Using mathematical models, Dr Erkine undertook an initial prototype design and deployment of a web-based application that allows customers and IGS employees to interact with the risk register and select inputs based on their situation, giving them the ability to assess modifications to processes and procedures.
An additional outcome was the development; of a bespoke management plan which supported the donation of perishable food to communities throughout the pandemic.
The KTP has raised the profile of IGS in the food safety field and is helping to establish the reputation of IGS as a leader in vertical farming technology. The scientific content of the project built on James Hutton Institute’s previous work to understand the risks associated with the transmission of harmful pathogens via leafy vegetables, and provided the institute with further recognition within the scientific community.
The Partnership brought together all 4 areas of STEM, using synergies across the partnership to build an academic and industrial understanding of food safety in vertical farming.
South West Water (SWW) provides reliable, efficient and high-quality drinking water and wastewater services to a population of roughly 2.2 million. When the water industry moved out of the public sector, SWW inherited outdated infrastructure which had been outgrown by the populations they served. Consequently, they have invested heavily in modernisation, aligning them with stringent environmental standards and regulations.
The inspection and maintenance of SWW’s infrastructure are key to maintaining optimal services. These networks are the core of SWW’s business model as they provide vital resources to communities, safely manage effluent to prevent pollution and protect the surrounding environment.
For the University of Exeter’s academic team, the KTP would provide an industry-focused, real-world application of machine learning and image processing techniques. Their team would be exposed to the most up-to-date engineering practices in detecting sewer faults and running wastewater systems.
The KTP aimed to develop and apply image processing and machine learning methods to automatically detect structural and serviceability faults in sewer pipes using standard CCTV surveys, and use this to develop a novel fault detection software. This fault detection technology would increase the reliability of the sewer network, helping SWW to proactively and effectively manage blockages, collapses and related issues.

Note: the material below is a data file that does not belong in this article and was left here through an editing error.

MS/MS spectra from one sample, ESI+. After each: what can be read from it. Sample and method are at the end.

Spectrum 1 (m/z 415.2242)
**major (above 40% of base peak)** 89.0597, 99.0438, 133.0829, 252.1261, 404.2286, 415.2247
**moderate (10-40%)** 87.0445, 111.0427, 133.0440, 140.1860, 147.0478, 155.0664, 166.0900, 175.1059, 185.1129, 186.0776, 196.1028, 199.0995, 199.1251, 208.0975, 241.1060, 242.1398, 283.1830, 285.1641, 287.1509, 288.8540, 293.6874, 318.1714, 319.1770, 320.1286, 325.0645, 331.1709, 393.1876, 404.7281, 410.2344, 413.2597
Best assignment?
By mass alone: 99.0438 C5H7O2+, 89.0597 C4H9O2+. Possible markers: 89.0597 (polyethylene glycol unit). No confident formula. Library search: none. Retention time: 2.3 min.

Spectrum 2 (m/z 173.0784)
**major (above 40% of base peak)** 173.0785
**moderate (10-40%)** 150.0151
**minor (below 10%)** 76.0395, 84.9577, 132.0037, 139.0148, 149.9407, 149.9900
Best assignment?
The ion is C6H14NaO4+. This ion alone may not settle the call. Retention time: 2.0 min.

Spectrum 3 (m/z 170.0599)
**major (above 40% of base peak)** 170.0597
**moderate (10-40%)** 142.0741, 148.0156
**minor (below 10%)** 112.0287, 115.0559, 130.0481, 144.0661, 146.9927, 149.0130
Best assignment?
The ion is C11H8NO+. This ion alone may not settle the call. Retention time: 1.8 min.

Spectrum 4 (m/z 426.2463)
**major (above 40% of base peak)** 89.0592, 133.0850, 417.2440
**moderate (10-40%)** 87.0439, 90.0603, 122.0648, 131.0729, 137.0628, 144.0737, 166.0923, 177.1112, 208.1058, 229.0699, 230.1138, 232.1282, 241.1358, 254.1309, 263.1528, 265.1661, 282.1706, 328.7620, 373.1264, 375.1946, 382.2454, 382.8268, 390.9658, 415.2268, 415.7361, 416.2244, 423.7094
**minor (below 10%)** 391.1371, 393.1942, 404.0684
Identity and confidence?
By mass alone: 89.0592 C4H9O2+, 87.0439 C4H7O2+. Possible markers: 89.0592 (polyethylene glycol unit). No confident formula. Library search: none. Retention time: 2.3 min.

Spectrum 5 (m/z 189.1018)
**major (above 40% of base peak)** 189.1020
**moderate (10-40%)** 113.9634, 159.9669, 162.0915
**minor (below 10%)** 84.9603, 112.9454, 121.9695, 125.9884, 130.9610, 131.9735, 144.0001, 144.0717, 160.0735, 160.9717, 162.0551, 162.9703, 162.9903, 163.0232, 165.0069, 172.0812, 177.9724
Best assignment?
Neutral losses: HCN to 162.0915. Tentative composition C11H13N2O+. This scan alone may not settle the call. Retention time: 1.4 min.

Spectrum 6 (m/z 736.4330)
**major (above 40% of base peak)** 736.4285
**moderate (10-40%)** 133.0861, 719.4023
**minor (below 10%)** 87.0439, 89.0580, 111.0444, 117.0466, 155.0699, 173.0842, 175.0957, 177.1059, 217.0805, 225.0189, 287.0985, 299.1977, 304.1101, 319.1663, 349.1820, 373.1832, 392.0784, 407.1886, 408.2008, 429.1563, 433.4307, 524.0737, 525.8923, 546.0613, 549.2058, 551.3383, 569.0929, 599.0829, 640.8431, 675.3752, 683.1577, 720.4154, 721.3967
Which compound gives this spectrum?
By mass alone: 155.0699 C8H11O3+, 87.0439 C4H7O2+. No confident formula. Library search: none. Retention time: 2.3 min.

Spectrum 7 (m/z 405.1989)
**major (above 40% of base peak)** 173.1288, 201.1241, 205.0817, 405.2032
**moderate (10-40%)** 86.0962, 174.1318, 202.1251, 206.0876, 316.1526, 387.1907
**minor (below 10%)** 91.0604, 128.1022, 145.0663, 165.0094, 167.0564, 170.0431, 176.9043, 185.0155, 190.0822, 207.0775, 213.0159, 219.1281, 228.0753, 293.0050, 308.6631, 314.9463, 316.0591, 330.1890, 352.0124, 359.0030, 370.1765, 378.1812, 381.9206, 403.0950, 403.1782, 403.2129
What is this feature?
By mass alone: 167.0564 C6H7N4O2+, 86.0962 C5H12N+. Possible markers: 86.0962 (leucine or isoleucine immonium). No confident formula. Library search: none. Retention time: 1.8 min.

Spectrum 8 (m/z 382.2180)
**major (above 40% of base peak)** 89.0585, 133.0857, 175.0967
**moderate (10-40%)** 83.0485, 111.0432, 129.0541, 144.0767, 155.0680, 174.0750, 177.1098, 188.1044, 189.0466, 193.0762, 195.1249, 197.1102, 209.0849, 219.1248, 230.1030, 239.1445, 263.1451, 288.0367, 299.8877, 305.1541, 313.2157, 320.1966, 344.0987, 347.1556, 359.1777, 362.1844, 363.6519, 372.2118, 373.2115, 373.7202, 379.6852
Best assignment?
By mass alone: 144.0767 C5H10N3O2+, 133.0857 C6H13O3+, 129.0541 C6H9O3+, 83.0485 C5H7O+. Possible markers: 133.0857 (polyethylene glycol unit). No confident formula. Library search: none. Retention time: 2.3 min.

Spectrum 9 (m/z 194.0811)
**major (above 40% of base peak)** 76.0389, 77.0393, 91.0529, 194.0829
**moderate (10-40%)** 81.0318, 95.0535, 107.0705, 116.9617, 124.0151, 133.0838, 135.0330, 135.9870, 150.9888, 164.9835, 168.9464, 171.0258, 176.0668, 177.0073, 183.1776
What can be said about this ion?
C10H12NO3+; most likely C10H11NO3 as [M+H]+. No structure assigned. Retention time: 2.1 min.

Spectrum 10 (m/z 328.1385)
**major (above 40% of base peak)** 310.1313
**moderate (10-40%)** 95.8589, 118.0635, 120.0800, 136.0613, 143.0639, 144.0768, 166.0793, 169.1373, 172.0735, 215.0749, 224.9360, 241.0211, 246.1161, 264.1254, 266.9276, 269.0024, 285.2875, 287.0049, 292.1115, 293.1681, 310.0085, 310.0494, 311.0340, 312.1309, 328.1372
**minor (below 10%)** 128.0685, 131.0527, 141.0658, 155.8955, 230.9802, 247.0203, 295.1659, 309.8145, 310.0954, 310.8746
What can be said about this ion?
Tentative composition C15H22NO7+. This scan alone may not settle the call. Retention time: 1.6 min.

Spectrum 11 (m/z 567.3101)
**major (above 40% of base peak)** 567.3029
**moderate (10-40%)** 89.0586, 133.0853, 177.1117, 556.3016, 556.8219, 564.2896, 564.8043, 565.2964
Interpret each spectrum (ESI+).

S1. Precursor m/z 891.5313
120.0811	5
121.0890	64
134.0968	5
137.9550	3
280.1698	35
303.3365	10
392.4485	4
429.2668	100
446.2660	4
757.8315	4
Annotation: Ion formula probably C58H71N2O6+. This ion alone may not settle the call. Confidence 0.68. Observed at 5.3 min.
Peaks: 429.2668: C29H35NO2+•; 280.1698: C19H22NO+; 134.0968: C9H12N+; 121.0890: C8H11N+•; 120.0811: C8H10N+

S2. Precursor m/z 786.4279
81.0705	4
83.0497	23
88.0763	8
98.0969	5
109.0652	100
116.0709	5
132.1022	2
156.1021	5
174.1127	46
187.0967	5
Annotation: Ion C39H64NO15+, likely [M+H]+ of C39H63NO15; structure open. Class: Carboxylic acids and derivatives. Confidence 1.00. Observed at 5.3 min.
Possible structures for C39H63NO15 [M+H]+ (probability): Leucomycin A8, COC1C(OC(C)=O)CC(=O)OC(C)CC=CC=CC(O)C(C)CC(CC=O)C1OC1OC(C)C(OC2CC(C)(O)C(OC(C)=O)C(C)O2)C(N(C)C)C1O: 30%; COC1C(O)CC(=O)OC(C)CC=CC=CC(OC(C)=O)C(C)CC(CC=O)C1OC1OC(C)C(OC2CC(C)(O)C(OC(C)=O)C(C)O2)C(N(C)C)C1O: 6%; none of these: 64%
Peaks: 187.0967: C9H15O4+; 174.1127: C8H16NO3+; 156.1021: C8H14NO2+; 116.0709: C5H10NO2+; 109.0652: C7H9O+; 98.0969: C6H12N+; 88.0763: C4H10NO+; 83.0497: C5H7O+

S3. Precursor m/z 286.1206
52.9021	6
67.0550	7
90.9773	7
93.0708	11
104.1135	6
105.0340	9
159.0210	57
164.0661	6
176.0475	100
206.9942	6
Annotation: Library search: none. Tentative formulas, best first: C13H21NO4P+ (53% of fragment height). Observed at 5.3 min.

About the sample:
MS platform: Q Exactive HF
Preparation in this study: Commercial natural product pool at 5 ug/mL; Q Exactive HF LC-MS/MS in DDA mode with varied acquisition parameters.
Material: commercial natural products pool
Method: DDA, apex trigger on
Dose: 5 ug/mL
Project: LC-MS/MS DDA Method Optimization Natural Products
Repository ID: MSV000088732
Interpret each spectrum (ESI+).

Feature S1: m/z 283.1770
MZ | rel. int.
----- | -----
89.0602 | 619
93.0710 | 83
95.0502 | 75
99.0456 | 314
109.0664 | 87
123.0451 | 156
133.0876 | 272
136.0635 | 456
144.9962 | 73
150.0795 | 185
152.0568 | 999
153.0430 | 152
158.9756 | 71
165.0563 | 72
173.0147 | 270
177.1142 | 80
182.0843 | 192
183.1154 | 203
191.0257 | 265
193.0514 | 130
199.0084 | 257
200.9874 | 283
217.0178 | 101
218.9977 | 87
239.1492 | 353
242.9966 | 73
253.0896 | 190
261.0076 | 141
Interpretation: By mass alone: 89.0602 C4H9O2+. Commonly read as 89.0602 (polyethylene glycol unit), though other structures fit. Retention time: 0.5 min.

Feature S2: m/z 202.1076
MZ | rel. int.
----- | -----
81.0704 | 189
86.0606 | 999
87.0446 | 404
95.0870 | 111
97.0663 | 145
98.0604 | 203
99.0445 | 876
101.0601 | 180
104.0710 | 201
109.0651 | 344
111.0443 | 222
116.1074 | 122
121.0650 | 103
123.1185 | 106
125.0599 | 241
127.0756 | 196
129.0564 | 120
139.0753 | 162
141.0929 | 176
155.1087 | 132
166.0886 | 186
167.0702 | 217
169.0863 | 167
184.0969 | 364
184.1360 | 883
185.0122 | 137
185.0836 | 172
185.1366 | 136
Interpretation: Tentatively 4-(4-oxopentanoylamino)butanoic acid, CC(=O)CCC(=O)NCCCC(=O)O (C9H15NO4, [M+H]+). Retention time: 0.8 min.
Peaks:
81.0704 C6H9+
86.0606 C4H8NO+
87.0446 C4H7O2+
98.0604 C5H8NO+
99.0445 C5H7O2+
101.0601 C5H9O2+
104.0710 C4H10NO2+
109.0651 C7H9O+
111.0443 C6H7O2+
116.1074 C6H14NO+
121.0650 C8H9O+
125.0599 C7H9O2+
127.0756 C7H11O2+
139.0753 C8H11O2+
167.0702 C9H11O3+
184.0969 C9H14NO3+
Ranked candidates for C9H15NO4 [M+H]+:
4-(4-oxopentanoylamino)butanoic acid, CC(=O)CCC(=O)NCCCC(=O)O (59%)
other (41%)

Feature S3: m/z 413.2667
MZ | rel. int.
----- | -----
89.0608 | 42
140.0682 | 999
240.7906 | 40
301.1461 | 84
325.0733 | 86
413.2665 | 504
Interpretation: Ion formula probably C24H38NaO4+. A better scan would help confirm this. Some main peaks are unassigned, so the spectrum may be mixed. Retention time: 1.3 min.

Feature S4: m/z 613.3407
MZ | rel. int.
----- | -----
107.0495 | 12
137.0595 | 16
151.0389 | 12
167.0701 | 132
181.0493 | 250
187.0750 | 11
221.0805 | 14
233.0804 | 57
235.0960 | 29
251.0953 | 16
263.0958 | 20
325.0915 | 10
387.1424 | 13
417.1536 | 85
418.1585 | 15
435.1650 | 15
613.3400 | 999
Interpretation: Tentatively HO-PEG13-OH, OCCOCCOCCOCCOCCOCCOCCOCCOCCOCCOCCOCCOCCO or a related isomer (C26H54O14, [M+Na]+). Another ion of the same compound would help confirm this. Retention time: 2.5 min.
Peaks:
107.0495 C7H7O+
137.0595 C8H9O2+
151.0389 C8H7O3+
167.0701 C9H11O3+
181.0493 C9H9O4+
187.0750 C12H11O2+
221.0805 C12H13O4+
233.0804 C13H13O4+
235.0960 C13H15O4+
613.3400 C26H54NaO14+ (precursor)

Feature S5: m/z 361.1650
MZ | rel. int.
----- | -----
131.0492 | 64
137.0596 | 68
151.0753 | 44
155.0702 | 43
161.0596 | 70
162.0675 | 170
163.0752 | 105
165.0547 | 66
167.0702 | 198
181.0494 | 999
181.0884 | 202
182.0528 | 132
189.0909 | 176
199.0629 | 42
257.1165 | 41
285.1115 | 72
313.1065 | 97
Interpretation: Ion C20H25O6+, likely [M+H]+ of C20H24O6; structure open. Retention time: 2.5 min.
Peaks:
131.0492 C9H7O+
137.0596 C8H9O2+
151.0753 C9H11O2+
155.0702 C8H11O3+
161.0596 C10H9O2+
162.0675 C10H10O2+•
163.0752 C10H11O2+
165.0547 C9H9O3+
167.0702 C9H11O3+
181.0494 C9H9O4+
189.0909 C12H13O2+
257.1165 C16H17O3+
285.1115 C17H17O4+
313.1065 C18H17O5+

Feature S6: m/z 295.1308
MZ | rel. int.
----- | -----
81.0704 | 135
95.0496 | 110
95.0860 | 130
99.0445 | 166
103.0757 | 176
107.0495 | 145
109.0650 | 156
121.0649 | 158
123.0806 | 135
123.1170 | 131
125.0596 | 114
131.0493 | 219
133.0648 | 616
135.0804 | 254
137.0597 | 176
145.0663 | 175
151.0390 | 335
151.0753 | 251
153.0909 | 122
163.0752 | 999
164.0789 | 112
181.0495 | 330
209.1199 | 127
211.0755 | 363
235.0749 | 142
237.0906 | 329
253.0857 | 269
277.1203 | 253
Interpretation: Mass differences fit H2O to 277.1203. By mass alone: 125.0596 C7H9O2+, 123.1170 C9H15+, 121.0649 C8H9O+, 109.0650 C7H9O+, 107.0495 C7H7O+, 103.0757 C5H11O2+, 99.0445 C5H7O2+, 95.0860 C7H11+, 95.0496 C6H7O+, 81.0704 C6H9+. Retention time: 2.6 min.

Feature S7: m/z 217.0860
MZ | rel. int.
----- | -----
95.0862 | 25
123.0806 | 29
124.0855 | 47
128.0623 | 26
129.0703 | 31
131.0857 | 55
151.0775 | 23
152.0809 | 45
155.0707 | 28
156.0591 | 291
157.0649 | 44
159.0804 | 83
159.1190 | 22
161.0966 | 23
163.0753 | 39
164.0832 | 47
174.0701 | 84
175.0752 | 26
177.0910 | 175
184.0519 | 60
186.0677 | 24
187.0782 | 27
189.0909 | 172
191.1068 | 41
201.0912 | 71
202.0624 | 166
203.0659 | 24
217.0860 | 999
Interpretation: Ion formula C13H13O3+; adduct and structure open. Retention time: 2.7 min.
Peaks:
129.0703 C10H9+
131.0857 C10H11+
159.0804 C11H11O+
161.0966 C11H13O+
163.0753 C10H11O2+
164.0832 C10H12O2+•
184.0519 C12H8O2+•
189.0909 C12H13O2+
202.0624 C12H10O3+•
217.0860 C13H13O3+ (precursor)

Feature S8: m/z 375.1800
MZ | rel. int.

Expected results include a reduction in pollution and negative impacts on customers, an increased business cost efficiency, avoidance of regulatory penalties and a new income stream to SWW through software commercialisation.
The project aims were achieved by developing, testing, validating and demonstrating the new fault detection technology. The suite of tools developed utilises powerful machine learning and computer vision techniques to identify the presence, type
and details of a sewer fault, making it possible to automate the identification of sewer defects from CCTV surveys for the first time in the UK water industry.
The KTP played a pivotal role in increasing the company’s capability to process historical and new survey data, predicting a reduction of up to 30% in the time taken to produce a sewer survey. Myrans was awarded a prestigious UKRI Future Leaders Fellowship to fully flesh out this fledgling technology for the needs of the water industry.
SWW hopes that the findings of this KTP will enable the automatic identification and coding of sewer faults to all UK water and sewerage companies.
The KTP Awards recognise the people and partnerships behind the UK’s most inspiring and successful KTP projects. Highlighting these outstanding partnerships is just the tip of the iceberg, with more than 800 inspiring collaborations currently happening across the country.
If you want to attend the awards virtually or join us in person, you can register here.